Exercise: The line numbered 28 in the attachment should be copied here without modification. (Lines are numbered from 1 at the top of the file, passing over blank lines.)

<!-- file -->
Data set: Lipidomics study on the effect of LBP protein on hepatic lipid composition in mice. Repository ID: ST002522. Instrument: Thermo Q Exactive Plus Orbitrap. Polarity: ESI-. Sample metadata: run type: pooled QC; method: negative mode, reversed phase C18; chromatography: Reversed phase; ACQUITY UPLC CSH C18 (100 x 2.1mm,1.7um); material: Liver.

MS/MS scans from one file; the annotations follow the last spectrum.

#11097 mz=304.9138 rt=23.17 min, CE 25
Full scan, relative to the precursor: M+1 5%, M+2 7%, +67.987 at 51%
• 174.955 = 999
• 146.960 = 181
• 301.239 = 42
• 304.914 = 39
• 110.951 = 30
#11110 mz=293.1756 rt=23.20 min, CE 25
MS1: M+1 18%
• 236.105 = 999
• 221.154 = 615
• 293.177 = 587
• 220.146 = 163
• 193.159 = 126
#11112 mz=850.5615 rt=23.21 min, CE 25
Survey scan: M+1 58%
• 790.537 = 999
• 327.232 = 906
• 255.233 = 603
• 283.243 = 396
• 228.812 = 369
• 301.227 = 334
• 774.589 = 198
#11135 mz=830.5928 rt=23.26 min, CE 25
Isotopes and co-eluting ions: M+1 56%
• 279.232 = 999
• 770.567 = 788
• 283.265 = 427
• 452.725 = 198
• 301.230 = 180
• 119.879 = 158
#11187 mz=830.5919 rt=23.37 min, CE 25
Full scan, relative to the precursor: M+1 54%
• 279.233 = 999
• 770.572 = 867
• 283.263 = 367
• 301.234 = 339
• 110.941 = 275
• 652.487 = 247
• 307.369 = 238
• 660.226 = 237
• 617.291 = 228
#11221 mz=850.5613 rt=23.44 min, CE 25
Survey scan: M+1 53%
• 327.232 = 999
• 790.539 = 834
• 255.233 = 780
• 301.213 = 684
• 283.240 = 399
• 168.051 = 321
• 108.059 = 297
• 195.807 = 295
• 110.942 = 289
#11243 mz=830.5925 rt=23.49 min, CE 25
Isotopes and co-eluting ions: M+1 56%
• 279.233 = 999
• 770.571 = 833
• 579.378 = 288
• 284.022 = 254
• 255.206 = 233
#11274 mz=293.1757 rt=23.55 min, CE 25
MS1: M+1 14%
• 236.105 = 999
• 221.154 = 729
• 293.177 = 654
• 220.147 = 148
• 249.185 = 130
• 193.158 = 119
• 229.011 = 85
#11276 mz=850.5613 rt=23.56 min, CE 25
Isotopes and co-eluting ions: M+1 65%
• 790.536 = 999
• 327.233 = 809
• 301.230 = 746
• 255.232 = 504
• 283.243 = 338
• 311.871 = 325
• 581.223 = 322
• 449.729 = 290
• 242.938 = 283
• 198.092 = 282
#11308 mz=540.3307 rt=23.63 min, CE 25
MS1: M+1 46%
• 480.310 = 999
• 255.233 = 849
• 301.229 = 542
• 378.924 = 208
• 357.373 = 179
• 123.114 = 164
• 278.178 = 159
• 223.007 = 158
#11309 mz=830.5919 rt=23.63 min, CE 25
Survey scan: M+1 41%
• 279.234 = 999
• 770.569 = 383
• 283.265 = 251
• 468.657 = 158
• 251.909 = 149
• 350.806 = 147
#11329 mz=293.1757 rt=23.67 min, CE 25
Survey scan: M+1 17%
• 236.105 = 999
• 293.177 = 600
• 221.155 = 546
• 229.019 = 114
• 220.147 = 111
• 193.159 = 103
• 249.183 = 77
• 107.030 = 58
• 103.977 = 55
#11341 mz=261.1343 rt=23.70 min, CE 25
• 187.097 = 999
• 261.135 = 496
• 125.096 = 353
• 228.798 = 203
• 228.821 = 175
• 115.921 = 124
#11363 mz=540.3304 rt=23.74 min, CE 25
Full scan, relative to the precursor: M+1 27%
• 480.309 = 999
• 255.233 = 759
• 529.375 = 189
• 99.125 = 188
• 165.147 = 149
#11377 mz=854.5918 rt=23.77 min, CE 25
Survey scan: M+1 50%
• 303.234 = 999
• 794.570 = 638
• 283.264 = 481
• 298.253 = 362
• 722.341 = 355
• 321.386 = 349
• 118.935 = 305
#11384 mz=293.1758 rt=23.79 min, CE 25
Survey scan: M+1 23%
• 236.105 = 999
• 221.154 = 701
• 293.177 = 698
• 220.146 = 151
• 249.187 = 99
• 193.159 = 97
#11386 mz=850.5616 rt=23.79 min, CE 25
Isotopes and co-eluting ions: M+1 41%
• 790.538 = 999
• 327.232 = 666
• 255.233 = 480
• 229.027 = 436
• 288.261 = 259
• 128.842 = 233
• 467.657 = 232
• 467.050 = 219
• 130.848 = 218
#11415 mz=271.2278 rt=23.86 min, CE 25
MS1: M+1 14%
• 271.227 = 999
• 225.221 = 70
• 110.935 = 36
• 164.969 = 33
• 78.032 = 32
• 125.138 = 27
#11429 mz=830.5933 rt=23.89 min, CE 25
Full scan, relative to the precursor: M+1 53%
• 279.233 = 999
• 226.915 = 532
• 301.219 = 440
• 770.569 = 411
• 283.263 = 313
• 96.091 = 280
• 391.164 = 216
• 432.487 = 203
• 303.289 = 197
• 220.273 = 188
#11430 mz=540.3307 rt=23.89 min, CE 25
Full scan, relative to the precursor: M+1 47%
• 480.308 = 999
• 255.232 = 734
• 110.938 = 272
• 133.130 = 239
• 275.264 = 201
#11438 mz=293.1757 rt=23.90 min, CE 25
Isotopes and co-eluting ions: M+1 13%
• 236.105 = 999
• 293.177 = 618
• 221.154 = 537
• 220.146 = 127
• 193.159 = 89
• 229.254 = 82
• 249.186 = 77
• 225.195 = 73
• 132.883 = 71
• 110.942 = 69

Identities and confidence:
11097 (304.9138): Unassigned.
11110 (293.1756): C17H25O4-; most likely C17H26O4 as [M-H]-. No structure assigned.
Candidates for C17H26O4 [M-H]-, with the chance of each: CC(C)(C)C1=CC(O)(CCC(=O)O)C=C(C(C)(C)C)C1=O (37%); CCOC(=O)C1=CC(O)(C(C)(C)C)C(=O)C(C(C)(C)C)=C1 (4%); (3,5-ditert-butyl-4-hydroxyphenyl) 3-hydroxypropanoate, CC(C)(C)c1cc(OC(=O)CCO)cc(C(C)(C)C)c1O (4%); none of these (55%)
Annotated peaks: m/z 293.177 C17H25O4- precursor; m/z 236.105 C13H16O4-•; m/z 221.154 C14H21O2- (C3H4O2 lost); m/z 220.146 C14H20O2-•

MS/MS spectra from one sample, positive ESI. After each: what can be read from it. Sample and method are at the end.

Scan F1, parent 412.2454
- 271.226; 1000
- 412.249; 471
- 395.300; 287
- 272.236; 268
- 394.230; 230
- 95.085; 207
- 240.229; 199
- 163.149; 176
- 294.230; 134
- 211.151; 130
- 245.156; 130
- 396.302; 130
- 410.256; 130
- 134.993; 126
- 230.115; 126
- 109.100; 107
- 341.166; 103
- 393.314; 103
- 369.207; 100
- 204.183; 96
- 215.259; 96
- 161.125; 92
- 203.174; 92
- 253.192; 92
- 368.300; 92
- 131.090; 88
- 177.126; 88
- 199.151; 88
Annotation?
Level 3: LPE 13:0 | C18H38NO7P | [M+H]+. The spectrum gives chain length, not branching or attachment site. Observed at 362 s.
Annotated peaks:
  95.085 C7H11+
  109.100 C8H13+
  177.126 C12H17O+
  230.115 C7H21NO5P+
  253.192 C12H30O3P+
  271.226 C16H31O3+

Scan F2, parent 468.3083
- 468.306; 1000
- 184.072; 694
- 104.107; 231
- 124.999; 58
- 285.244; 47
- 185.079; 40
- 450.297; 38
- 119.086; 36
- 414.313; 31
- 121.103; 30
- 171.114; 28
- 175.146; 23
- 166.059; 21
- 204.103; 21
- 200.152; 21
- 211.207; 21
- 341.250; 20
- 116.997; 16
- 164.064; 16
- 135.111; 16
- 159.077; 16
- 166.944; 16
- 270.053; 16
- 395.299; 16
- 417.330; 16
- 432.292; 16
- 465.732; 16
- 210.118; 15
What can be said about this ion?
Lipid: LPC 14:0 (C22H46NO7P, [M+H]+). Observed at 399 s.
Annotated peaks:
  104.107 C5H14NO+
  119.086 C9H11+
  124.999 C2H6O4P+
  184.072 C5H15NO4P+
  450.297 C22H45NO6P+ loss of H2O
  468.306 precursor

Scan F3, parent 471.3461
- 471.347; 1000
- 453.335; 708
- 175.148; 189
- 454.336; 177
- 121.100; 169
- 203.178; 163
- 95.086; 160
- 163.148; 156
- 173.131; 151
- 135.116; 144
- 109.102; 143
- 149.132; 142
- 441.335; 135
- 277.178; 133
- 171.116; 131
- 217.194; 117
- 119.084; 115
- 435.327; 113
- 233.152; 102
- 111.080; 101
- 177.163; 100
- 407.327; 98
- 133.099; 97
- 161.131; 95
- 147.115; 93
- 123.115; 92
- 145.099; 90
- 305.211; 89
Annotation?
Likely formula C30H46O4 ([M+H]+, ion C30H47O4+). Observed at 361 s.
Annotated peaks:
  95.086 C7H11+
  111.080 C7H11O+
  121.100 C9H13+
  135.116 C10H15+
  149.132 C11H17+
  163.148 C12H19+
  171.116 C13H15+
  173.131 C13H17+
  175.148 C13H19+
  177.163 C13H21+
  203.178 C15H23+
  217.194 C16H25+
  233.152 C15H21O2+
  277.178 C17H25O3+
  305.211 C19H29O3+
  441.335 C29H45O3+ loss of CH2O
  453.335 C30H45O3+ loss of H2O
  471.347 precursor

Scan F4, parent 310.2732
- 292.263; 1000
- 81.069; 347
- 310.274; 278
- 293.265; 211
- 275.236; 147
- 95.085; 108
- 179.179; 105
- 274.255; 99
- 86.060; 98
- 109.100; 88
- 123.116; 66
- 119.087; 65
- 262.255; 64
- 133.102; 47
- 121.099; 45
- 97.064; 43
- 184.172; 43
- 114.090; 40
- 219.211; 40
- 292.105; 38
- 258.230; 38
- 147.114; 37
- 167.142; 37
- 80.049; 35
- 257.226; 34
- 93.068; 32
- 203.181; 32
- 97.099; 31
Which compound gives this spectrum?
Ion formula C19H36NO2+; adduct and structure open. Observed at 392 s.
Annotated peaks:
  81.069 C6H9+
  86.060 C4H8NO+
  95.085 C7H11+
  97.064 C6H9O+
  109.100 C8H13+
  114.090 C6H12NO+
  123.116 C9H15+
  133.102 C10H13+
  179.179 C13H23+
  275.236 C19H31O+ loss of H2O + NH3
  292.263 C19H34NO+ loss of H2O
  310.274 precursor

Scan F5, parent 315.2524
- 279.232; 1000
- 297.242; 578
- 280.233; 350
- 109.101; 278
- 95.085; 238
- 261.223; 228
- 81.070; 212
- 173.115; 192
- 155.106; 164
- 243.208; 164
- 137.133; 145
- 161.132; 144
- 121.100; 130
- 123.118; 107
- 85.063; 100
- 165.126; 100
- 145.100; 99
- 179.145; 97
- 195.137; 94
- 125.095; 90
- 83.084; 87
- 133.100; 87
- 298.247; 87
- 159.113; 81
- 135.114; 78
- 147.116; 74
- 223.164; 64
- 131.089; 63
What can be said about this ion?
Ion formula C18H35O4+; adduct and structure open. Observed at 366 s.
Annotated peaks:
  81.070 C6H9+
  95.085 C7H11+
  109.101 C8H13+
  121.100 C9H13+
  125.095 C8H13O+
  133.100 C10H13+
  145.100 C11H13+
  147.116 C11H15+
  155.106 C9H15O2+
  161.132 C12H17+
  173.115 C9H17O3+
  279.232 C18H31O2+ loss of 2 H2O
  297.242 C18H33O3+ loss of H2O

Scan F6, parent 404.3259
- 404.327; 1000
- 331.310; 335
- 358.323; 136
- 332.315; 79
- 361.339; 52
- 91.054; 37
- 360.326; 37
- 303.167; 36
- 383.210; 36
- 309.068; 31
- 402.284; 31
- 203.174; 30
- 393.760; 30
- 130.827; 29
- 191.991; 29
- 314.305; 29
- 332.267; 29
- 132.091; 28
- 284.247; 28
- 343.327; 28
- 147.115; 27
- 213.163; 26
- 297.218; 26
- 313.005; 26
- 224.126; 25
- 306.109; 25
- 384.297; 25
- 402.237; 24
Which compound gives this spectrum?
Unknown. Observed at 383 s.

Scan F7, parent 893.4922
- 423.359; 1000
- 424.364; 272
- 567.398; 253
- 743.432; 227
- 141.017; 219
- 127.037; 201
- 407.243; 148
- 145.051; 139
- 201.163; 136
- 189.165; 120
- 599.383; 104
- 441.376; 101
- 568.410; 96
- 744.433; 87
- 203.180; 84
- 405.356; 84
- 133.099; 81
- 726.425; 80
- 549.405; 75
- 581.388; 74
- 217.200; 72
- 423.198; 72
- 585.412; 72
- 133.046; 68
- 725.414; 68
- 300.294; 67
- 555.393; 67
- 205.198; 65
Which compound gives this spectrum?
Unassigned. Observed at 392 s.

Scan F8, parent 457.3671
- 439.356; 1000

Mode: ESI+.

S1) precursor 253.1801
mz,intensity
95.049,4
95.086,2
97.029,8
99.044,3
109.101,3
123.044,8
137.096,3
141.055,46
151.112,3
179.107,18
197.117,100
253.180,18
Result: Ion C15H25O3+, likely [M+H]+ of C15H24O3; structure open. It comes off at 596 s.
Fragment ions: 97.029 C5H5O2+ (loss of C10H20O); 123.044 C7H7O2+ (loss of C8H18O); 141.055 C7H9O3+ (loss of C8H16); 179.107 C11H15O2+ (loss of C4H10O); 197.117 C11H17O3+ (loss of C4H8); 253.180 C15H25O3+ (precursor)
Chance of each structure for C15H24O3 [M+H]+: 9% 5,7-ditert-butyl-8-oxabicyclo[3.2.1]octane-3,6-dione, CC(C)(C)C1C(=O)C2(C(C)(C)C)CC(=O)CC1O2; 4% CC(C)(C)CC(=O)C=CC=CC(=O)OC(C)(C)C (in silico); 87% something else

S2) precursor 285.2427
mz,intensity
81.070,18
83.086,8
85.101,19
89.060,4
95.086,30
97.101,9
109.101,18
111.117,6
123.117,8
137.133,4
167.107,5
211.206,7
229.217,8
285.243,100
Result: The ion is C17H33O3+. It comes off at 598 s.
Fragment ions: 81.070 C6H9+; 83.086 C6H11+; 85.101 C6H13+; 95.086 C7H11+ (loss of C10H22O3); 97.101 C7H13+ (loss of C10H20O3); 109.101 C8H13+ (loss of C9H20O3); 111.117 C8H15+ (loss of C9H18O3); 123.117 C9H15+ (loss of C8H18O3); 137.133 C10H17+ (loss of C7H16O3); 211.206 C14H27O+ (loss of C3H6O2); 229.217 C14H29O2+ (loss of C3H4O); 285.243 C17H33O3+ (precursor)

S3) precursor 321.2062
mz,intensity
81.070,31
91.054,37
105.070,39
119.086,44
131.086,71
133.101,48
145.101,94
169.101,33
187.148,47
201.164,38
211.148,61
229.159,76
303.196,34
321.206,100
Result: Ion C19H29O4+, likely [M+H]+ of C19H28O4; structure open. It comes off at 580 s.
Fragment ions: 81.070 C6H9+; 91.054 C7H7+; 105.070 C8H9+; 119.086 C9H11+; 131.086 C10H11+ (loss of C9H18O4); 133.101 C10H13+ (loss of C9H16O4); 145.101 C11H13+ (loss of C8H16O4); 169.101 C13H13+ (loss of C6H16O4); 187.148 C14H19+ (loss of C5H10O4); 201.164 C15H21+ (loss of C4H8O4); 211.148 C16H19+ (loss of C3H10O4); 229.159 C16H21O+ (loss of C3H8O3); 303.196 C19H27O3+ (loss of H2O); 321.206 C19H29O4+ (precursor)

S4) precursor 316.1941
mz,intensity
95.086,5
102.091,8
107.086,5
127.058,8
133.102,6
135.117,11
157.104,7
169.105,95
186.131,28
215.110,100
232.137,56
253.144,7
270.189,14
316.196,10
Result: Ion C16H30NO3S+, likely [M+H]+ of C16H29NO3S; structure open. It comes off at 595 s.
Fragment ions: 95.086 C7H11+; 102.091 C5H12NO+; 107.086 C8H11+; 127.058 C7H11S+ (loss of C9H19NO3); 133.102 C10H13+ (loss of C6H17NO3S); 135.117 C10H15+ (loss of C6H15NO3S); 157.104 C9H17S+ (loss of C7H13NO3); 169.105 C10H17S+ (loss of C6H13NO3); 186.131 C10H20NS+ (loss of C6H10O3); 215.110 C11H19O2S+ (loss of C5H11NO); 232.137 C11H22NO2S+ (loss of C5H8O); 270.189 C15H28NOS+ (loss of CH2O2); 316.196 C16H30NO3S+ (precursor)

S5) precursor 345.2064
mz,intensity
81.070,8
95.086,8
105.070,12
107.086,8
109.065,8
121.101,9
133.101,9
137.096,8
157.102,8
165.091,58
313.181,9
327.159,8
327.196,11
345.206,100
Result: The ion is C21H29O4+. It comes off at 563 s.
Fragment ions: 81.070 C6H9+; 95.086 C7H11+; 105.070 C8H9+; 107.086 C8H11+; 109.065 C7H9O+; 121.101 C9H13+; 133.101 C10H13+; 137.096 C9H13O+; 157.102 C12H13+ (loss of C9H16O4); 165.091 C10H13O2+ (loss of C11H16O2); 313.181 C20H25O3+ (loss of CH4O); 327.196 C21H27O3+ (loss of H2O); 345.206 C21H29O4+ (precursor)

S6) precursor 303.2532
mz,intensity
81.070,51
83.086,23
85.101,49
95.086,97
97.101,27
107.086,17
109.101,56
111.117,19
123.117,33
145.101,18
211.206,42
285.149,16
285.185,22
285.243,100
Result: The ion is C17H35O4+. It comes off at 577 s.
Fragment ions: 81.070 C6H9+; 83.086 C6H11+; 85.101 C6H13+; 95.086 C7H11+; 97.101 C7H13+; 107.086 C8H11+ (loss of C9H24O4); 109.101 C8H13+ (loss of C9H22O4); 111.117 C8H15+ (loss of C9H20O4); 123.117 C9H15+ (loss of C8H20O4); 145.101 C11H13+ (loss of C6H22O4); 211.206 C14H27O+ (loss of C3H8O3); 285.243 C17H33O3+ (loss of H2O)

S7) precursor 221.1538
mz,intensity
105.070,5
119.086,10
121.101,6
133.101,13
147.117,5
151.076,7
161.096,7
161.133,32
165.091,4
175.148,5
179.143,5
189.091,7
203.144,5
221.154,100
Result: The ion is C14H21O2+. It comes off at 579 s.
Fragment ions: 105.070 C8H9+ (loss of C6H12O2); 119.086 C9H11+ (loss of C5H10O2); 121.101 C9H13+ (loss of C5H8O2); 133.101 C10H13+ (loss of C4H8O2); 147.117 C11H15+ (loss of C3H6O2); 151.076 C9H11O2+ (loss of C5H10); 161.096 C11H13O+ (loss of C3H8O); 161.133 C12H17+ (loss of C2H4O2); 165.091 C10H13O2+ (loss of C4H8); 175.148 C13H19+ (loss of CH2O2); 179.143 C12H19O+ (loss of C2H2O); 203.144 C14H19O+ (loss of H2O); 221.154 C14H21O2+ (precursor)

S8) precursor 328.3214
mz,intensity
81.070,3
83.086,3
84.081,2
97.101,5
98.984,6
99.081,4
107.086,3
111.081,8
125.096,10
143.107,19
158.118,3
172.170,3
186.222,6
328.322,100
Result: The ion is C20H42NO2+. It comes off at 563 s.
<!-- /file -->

• 279.232 = 999